A complete, simply connected Riemannian manifold has no conjugate points if and only if every geodesic is length-minimizing. I just realized that I don't know whether the same is true for a locally CAT(k) space (i.e. a geodesic space with curvature bounded above in the Alexandrov sense).

Thanks to Alexander and Bishop, there is a developed "geodesic analysis" in these spaces, including Jacobi fields and conjugate points. And there is a Cartan-Hadamard theorem for spaces without conjugate points: if it is simply connected, then every pair of points is connected by a unique geodesic.

In the Riemannian case, the converse statement follows from the basic fact that a geodesic beyond a conjugate point is no longer minimizing. This is proved by constructing a length-decreasing variation, or something similar, from a vanishing Jacobi field. Unfortunately, this argument uses a lower curvature bound. Well, not quite that, because it also works in Finsler geometry, but anyway it fails for CAT(k): on a bouquet of two spheres there are geodesics that remain minimizing beyond a conjugate point.

However this does not disprove the converse Cartan-Hadamard theorem. Hence the question:

Let $X$ be a space with curvature locally bounded above. Let's not talk about monsters: the space is complete, locally compact, all geodesics are extensible (otherwise one can play dirty tricks with a boundary). Suppose that every geodesic in $X$ is minimizing. Or even better: every pair of points is connected by a unique geodesic. Does this imply that the geodesics have no conjugate points?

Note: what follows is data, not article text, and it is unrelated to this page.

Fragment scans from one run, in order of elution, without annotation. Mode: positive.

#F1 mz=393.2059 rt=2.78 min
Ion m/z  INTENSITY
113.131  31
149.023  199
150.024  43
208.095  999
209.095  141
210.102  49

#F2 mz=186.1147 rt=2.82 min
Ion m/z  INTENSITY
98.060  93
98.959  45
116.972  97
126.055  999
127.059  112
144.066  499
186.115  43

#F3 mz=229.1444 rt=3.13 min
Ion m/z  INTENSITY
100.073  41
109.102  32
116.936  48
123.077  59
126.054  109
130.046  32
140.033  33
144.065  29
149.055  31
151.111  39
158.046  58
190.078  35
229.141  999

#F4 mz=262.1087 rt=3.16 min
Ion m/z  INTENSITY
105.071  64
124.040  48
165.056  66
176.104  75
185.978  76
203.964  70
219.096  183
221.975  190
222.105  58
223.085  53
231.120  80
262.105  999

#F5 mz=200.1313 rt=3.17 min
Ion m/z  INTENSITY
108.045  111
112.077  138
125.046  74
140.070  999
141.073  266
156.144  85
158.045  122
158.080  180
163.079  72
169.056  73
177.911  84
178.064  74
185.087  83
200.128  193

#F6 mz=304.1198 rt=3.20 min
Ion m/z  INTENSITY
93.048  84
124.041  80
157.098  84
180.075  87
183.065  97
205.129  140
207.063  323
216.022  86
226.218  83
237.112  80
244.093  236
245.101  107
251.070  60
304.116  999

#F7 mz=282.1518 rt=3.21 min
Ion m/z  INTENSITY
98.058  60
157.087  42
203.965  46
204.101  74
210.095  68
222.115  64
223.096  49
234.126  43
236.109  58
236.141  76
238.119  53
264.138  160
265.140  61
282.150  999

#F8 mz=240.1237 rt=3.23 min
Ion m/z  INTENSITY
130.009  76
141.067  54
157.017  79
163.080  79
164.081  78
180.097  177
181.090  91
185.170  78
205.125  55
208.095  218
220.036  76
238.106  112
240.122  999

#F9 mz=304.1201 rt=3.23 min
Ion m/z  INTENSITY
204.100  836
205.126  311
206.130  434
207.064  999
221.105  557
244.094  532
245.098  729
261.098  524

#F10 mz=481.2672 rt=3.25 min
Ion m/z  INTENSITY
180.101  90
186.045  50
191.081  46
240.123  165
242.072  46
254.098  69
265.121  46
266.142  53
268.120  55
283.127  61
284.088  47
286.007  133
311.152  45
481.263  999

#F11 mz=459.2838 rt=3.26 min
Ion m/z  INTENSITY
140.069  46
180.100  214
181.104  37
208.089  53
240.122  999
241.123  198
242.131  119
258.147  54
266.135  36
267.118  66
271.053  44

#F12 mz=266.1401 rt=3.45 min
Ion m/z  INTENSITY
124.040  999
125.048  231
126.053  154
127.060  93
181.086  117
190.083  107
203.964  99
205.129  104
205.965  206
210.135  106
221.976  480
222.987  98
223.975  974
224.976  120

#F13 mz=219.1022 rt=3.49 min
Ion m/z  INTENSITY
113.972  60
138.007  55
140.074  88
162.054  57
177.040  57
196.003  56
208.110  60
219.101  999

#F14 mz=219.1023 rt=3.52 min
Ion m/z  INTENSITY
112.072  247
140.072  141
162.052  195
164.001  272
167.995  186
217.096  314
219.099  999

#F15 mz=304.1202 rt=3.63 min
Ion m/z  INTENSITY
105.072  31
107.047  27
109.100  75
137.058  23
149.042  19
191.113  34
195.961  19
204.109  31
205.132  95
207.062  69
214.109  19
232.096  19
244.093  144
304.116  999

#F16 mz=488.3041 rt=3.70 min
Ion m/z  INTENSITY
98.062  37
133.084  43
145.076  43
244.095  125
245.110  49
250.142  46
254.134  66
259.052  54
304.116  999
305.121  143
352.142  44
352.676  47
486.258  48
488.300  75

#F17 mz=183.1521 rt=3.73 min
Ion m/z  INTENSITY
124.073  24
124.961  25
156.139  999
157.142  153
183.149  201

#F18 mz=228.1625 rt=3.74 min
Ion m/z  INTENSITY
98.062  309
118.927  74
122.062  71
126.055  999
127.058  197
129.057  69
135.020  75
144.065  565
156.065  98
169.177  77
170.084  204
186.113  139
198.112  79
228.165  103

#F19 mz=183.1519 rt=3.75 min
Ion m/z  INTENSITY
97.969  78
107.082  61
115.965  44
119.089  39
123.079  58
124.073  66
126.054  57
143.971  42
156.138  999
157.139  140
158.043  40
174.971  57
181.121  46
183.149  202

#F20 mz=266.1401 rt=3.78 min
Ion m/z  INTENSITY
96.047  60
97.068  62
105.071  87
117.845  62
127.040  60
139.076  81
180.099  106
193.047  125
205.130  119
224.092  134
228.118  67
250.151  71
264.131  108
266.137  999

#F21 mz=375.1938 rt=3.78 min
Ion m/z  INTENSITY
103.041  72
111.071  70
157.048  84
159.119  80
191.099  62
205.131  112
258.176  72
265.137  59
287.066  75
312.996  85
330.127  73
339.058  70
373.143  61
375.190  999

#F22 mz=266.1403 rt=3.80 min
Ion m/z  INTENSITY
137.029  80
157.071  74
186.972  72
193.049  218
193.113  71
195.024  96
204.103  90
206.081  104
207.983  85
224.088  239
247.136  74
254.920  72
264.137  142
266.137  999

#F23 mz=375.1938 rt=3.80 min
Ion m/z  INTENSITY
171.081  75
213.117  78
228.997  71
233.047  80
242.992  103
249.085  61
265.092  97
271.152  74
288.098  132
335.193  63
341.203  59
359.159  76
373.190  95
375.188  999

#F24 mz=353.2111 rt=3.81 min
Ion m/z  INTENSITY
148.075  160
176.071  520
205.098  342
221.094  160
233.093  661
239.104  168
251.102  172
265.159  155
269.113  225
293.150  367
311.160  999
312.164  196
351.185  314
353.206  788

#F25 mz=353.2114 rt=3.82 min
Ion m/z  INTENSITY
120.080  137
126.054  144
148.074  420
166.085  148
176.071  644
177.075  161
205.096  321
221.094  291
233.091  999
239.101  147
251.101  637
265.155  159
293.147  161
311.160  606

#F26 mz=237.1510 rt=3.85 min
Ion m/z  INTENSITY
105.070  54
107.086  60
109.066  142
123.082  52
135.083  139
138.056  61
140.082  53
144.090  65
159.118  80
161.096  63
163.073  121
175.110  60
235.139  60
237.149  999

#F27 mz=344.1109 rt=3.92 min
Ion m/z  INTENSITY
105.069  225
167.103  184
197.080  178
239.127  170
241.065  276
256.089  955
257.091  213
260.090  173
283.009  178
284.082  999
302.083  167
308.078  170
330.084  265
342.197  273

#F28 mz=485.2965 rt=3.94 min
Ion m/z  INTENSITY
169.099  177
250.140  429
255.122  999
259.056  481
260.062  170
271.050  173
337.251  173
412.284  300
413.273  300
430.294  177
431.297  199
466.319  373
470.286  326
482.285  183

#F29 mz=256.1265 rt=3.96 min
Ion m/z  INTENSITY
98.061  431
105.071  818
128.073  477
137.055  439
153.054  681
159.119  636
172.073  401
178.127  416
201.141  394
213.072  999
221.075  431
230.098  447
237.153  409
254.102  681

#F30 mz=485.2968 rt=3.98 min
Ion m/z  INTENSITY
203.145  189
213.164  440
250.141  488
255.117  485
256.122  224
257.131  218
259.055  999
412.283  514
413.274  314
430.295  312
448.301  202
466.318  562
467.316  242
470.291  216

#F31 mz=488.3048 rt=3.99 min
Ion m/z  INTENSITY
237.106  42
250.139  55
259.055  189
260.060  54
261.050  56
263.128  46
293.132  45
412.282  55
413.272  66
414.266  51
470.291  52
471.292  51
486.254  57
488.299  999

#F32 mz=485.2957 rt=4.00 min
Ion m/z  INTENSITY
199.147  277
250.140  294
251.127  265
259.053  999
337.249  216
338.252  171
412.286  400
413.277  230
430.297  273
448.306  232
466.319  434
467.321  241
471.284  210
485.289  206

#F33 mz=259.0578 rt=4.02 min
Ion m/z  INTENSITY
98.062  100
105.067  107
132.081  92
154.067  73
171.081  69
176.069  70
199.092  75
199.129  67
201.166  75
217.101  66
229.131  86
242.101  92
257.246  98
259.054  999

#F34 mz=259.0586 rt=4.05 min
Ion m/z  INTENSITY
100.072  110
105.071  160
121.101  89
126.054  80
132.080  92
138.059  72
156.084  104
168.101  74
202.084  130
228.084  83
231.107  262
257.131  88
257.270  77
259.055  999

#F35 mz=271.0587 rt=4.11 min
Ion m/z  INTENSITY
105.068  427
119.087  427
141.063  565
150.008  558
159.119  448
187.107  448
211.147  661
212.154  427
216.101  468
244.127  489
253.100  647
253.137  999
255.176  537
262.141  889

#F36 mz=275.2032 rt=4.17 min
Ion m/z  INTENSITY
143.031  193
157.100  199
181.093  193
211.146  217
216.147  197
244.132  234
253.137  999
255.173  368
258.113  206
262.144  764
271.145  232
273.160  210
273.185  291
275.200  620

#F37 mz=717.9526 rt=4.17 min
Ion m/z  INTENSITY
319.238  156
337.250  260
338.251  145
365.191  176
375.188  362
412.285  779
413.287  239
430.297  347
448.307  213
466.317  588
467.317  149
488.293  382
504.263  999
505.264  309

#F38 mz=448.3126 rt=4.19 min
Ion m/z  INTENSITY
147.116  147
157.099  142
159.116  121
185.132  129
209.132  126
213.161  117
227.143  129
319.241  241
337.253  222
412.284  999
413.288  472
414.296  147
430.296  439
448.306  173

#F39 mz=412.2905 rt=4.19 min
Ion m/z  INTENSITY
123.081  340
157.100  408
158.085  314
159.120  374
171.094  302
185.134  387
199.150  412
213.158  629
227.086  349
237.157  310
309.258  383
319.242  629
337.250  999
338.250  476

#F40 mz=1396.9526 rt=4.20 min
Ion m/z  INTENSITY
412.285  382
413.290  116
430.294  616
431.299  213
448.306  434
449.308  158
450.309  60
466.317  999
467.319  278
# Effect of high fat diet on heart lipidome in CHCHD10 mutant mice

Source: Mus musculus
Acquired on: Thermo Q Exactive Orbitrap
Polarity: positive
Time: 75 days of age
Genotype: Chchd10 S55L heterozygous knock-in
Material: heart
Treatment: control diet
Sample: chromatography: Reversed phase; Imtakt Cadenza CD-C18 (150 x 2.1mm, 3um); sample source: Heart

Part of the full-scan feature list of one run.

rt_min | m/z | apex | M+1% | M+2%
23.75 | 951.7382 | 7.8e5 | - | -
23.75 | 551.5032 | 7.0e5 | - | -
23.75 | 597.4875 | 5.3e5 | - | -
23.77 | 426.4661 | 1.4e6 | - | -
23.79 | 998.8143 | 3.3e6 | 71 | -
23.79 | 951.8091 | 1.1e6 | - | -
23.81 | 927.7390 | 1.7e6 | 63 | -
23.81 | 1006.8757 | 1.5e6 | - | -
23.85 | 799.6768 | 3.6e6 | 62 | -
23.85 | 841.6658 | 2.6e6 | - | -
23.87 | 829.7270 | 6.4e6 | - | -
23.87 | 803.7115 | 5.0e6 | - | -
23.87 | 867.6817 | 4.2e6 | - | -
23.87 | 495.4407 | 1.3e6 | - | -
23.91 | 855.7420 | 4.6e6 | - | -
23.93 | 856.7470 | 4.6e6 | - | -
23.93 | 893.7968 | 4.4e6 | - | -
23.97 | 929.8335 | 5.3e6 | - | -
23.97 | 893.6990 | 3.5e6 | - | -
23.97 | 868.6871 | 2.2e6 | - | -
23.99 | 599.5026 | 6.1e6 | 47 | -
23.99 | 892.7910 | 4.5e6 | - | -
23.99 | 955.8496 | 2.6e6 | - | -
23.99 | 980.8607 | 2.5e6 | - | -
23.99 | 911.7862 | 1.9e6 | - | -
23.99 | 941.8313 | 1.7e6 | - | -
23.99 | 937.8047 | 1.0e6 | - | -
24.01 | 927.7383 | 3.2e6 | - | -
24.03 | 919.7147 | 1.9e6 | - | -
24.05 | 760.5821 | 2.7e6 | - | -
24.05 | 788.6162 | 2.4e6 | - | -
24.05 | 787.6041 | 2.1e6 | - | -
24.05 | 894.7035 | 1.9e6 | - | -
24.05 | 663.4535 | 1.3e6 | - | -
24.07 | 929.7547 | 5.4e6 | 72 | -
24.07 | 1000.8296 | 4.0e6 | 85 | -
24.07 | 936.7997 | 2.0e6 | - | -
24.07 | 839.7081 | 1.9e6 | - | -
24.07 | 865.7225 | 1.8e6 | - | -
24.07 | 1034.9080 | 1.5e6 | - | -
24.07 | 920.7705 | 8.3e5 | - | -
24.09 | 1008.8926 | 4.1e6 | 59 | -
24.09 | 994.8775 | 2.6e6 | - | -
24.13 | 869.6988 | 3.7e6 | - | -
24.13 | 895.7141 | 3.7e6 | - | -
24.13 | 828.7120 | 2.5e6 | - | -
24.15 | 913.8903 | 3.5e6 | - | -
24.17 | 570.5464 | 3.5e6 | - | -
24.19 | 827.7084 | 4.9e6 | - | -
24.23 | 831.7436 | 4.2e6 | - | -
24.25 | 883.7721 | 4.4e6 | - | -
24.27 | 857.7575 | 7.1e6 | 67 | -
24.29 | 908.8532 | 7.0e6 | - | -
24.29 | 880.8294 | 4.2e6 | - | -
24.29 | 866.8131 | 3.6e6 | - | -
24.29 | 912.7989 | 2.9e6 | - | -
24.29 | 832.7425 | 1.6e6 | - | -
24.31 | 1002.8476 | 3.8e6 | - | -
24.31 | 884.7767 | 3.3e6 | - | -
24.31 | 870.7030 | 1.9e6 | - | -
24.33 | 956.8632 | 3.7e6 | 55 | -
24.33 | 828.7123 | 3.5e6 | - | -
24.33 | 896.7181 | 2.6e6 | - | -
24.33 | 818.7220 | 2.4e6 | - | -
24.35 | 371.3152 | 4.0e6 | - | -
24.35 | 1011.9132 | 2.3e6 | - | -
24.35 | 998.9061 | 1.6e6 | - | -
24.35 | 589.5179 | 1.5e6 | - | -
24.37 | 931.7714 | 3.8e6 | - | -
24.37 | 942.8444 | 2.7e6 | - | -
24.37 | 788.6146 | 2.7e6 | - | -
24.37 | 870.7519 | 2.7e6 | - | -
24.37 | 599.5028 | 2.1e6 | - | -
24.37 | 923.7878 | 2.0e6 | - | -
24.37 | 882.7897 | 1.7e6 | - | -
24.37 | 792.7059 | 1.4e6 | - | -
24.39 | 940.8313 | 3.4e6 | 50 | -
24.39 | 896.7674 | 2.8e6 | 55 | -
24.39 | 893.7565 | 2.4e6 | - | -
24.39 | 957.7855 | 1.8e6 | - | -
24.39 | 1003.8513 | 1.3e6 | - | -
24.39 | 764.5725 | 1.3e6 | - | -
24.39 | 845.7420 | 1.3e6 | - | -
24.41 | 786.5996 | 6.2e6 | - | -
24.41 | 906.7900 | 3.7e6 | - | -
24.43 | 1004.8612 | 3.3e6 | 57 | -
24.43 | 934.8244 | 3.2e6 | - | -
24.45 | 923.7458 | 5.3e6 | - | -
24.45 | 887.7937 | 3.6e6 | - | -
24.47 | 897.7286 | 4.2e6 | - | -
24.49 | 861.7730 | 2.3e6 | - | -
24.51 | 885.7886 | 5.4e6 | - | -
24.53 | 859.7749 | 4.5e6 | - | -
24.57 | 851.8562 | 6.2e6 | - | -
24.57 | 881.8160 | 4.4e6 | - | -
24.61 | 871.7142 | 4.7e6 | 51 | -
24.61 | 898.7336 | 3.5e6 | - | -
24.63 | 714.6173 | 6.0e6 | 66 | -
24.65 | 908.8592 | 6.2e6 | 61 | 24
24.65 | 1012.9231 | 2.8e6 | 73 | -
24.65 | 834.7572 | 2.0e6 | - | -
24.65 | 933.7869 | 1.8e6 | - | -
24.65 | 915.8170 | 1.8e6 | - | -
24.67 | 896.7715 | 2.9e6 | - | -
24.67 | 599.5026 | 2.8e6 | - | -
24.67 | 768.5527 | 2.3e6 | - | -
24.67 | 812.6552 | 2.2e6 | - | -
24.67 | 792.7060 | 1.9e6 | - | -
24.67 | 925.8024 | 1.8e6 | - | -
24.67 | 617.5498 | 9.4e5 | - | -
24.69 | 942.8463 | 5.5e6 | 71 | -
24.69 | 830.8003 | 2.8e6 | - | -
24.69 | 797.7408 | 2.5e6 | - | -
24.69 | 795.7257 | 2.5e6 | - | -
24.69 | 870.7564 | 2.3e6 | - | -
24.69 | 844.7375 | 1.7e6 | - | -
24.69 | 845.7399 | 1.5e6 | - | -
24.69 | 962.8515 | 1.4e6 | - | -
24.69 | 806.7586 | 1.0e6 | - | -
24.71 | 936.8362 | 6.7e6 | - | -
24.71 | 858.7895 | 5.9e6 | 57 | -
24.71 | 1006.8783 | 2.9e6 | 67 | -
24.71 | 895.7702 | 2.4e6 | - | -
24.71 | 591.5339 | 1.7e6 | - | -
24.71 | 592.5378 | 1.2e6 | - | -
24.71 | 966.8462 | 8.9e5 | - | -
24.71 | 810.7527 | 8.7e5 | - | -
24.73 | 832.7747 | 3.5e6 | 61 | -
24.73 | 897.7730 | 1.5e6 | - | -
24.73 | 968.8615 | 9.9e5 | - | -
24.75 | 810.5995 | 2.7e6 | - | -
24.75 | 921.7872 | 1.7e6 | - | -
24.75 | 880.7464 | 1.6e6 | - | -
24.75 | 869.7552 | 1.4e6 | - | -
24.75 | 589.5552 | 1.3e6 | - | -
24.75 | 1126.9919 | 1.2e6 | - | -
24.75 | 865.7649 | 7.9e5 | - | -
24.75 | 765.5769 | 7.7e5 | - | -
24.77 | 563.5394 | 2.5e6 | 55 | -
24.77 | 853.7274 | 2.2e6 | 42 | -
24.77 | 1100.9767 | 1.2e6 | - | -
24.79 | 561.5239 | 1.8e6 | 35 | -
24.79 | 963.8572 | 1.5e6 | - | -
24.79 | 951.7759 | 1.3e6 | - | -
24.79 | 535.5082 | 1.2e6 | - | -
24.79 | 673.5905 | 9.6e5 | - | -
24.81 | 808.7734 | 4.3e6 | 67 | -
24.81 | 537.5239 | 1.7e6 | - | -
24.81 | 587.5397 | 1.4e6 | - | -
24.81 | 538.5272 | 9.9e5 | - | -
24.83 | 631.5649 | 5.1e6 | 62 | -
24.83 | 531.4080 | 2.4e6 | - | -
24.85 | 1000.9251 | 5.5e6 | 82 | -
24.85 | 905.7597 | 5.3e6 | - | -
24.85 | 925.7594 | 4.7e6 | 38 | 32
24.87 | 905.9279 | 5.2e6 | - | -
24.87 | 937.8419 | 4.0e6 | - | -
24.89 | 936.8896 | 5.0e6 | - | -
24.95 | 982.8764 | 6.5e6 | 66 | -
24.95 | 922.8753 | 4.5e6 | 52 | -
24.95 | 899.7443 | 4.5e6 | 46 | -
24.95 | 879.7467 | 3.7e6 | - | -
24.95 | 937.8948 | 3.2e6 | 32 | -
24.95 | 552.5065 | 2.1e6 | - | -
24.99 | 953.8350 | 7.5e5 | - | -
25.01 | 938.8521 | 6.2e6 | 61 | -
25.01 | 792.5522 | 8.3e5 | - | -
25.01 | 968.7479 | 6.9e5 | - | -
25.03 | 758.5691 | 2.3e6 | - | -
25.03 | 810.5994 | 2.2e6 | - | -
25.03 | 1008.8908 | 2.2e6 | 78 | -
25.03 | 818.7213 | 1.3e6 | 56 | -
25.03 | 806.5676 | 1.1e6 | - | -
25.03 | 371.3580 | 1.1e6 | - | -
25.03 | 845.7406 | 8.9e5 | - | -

**UPDATE**. Thanks to Henry Wilton, I've found that there is no standard definition of a conjugate point. In fact, some definitions are designed so as to imply the affirmative answer to my question immediately. When I asked the question, I meant the following (maybe not the best possible) definition.

Fix a point $p\in X$ and consider the space $X_p$ of geodesic segments emanating from $p$. The segments are parametrized by $[0,1]$ proportionally to arc length. The space $X_p$ is regarded with the $C^0$ metric. The exponential map $\exp_p:X_p\to X$ is defined by $\exp_p(\gamma)=\gamma(1)$. A point $q=\gamma(1)$ is conjugate to $p$ along $\gamma$ iff $\exp_p$ is not bi-Lipschitz near $\gamma$.